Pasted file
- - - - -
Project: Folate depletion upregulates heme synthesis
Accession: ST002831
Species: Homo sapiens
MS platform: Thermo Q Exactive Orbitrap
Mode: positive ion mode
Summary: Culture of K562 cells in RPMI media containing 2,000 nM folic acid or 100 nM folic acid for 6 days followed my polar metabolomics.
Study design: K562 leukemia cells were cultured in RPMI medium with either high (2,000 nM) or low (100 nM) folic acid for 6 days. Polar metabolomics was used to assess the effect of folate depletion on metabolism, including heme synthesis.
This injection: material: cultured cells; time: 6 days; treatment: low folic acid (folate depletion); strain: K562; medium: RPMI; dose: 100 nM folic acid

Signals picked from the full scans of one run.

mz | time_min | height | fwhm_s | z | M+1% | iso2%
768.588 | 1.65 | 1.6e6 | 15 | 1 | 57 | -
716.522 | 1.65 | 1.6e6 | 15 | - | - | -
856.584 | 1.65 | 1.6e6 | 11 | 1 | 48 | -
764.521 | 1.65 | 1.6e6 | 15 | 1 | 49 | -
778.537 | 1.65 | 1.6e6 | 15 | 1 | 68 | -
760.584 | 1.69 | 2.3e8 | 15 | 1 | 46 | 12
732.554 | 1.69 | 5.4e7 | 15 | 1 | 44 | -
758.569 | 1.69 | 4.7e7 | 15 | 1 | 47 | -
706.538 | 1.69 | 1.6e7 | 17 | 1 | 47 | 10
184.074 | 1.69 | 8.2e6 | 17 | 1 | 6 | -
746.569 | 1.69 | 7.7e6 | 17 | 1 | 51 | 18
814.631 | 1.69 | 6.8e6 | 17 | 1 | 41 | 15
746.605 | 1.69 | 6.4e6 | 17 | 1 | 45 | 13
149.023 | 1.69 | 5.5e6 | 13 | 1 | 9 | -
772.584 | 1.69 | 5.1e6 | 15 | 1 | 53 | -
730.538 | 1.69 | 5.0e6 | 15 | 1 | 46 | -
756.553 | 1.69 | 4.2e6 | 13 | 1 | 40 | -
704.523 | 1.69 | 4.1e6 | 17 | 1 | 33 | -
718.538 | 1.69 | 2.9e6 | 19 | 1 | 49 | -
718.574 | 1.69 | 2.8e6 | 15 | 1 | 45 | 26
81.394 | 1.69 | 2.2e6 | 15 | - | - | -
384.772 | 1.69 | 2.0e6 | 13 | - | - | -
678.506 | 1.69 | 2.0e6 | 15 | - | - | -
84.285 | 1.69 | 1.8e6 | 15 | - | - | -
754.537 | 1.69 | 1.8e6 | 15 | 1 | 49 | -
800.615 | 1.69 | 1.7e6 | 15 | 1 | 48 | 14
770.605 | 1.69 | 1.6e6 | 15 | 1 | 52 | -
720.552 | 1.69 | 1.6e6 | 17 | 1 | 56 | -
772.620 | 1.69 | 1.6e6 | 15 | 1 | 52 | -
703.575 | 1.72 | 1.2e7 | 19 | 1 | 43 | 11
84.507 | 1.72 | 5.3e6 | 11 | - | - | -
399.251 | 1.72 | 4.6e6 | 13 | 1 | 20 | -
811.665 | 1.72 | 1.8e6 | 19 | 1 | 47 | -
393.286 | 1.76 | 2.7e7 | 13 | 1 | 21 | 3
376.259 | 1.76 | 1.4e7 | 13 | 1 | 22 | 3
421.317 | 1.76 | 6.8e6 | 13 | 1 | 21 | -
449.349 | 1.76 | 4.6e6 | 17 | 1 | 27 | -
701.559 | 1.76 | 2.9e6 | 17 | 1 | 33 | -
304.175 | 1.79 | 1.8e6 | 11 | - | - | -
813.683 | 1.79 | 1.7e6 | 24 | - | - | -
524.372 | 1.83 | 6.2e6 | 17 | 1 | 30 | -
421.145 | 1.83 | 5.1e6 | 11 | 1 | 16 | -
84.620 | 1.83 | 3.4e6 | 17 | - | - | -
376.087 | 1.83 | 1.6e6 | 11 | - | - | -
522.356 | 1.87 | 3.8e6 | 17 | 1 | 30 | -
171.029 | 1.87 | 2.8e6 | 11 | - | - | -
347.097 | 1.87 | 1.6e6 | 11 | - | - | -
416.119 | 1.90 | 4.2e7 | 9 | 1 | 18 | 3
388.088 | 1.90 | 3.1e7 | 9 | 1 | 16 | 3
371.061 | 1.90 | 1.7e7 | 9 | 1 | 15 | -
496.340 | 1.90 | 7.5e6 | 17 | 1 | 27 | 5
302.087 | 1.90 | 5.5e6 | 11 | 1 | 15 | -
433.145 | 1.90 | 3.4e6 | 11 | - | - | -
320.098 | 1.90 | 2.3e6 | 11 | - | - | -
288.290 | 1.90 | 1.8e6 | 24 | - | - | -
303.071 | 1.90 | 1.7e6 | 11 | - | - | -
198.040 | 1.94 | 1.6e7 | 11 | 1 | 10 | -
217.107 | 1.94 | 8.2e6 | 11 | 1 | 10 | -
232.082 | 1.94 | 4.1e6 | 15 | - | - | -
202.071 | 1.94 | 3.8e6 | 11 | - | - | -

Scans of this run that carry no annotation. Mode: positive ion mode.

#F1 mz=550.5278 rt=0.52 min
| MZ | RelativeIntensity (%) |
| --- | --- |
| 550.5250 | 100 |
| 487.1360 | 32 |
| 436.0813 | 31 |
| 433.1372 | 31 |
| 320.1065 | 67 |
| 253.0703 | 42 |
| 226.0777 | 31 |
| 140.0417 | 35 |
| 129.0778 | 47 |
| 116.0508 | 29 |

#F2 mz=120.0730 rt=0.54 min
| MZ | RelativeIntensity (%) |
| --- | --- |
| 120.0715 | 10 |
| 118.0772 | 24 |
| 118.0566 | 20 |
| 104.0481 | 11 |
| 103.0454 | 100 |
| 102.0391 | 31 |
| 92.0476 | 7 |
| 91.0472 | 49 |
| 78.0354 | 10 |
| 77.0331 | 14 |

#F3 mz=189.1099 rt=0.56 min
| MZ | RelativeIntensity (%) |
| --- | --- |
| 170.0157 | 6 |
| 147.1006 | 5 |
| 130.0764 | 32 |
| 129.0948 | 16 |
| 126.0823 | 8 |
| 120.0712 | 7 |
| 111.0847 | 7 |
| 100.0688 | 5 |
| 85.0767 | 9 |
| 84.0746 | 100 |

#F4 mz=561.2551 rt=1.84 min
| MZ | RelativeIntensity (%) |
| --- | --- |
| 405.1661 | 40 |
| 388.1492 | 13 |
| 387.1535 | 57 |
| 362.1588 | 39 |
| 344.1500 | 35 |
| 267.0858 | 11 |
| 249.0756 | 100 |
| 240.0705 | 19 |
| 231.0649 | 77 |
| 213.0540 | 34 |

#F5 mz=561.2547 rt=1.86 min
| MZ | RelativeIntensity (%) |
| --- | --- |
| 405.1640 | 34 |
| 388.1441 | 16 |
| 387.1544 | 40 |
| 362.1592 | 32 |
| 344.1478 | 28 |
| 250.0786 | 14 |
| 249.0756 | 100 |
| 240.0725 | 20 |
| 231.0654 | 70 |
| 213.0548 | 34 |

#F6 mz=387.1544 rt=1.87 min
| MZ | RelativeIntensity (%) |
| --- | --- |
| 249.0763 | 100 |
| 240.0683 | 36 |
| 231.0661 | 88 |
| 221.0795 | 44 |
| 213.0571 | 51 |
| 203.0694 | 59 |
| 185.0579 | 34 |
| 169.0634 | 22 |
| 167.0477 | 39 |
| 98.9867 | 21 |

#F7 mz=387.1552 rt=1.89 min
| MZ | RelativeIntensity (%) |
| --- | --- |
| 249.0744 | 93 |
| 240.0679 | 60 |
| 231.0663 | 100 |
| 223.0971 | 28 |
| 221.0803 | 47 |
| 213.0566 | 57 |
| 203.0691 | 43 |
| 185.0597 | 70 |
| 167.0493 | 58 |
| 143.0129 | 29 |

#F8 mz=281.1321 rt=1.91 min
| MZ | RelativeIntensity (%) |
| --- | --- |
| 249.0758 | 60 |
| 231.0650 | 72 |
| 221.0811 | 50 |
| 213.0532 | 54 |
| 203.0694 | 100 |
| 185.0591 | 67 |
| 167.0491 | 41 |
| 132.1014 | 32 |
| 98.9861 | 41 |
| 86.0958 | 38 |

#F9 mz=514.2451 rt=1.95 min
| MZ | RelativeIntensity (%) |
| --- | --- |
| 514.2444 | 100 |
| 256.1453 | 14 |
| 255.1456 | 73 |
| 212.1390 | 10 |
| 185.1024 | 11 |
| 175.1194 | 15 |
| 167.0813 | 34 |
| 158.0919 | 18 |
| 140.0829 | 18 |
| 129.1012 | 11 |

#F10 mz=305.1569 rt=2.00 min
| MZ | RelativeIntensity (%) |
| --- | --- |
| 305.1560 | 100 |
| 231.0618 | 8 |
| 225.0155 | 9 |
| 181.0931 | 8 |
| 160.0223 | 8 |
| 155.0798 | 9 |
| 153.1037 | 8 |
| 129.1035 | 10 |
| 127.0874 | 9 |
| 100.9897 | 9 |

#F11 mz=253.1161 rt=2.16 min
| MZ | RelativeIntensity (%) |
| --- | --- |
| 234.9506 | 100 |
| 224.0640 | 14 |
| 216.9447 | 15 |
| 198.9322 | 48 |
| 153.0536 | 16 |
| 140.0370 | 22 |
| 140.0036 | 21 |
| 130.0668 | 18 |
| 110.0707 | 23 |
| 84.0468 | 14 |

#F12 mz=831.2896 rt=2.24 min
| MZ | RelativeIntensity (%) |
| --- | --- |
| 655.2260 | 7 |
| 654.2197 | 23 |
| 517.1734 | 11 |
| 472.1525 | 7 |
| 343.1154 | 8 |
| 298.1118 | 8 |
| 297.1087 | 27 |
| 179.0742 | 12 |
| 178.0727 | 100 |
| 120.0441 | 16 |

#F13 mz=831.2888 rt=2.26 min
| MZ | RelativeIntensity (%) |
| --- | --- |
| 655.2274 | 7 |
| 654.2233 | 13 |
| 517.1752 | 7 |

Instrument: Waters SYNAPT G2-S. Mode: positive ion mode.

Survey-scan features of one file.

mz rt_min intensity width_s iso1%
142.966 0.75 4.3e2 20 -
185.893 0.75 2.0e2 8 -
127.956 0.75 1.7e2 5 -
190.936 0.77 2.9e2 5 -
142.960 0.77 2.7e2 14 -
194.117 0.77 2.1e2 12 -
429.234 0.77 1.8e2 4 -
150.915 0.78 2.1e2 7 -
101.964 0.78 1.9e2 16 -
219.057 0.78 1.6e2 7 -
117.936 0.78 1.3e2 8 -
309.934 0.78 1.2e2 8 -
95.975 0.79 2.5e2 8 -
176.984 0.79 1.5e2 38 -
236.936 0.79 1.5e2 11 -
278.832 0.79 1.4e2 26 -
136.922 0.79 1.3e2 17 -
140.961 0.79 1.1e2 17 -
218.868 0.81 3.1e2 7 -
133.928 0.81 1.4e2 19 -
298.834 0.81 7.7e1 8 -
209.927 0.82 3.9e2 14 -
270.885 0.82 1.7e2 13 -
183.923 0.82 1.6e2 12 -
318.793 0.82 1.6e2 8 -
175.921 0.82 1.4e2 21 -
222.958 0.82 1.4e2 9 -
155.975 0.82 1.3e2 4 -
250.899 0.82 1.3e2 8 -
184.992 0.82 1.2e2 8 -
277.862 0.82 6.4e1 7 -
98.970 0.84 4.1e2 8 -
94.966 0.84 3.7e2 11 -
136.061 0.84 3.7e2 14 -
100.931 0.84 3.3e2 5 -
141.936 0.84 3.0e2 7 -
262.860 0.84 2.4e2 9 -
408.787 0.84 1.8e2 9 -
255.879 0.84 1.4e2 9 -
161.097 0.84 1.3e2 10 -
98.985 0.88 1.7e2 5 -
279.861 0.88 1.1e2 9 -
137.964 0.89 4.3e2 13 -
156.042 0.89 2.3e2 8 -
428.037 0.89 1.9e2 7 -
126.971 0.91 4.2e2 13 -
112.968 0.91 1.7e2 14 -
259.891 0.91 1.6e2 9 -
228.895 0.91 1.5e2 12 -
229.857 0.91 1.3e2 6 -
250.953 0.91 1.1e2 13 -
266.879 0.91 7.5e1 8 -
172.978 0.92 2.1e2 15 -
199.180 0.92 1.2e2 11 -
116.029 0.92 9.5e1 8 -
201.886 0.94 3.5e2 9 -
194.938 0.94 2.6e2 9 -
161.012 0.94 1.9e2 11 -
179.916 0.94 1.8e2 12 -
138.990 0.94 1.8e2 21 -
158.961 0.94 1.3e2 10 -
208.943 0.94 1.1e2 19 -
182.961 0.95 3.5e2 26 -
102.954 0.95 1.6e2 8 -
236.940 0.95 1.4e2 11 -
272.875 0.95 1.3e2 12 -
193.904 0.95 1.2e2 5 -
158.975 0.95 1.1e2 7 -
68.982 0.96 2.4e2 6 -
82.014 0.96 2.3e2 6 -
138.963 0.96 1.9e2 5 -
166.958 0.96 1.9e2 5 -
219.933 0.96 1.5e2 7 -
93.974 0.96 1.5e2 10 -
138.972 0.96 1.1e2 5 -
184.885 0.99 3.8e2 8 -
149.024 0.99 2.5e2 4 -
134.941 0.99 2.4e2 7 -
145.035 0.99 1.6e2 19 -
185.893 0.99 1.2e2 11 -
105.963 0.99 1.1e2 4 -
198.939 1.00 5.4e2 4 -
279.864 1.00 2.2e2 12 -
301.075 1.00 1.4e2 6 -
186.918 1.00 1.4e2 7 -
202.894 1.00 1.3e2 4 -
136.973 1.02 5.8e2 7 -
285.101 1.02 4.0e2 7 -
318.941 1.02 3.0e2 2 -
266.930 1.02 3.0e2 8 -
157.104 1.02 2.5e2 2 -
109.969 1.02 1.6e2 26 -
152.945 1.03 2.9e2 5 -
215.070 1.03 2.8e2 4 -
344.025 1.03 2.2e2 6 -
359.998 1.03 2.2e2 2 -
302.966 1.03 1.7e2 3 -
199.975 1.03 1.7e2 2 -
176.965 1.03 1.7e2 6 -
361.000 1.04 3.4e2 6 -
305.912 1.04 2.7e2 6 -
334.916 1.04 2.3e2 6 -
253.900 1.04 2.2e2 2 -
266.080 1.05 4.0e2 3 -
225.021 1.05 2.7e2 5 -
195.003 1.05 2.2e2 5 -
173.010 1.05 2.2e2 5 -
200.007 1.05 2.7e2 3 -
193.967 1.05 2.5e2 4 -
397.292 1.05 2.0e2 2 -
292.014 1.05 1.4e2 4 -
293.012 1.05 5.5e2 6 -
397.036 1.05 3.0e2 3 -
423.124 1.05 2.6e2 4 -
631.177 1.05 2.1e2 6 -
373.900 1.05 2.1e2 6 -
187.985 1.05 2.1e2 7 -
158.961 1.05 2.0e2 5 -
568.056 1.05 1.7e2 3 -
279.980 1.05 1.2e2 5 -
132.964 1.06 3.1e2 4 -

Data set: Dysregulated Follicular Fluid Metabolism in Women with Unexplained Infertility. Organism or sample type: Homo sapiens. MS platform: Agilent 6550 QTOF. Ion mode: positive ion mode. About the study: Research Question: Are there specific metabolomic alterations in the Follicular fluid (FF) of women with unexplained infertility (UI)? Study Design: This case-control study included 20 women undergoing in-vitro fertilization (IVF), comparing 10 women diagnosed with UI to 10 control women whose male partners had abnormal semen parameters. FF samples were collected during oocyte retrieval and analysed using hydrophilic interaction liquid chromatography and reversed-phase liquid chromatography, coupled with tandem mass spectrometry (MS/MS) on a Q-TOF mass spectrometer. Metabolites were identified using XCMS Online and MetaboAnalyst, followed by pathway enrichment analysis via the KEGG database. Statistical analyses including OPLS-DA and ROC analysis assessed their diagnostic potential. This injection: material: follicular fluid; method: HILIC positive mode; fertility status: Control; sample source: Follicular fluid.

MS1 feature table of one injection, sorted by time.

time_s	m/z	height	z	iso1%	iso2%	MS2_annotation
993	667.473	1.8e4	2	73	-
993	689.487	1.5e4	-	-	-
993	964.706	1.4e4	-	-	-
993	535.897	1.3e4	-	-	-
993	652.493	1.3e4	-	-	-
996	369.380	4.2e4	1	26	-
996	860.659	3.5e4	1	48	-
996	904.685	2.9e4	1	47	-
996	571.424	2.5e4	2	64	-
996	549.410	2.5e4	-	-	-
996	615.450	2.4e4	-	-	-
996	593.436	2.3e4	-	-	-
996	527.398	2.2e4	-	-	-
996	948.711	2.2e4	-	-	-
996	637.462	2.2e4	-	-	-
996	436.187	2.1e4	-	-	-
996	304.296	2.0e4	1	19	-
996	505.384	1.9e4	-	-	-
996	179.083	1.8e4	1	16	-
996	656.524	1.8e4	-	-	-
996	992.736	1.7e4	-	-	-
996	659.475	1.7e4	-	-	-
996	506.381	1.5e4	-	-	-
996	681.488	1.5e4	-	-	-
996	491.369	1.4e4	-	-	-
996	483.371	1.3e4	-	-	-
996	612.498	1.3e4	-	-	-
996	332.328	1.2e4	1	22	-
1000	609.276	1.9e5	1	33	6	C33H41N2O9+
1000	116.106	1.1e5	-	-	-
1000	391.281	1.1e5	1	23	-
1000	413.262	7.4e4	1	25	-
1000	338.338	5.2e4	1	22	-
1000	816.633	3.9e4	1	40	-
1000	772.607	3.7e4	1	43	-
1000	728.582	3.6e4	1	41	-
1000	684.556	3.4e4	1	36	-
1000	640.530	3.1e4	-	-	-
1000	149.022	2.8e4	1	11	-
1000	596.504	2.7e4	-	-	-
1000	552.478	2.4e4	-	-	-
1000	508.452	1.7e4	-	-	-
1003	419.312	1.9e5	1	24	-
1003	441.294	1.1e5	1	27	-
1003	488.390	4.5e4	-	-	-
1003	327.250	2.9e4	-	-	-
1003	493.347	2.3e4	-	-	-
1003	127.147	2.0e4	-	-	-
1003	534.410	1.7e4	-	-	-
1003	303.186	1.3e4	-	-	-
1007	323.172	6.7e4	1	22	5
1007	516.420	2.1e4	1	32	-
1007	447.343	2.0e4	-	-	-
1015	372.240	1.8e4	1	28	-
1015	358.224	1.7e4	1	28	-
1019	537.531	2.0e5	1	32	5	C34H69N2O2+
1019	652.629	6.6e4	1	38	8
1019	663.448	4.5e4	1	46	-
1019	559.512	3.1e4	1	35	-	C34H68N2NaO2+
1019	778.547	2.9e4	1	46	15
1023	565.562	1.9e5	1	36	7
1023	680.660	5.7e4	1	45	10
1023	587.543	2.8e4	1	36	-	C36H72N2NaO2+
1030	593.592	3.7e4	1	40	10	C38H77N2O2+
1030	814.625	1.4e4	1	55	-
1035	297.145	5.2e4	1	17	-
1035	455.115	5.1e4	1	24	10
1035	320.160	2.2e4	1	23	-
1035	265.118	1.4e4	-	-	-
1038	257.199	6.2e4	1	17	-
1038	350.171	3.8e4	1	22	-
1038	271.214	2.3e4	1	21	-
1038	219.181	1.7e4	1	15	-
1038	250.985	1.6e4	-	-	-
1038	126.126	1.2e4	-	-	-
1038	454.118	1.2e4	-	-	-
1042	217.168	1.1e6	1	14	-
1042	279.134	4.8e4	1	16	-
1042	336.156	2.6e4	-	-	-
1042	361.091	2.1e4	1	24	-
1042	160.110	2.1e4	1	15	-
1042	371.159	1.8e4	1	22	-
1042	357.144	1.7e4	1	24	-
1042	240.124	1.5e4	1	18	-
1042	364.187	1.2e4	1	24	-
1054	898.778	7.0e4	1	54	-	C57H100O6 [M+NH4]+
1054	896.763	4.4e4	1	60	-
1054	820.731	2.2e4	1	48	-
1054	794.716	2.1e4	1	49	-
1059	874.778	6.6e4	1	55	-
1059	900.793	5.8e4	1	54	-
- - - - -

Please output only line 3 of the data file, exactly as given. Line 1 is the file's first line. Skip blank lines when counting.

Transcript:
Species: Homo sapiens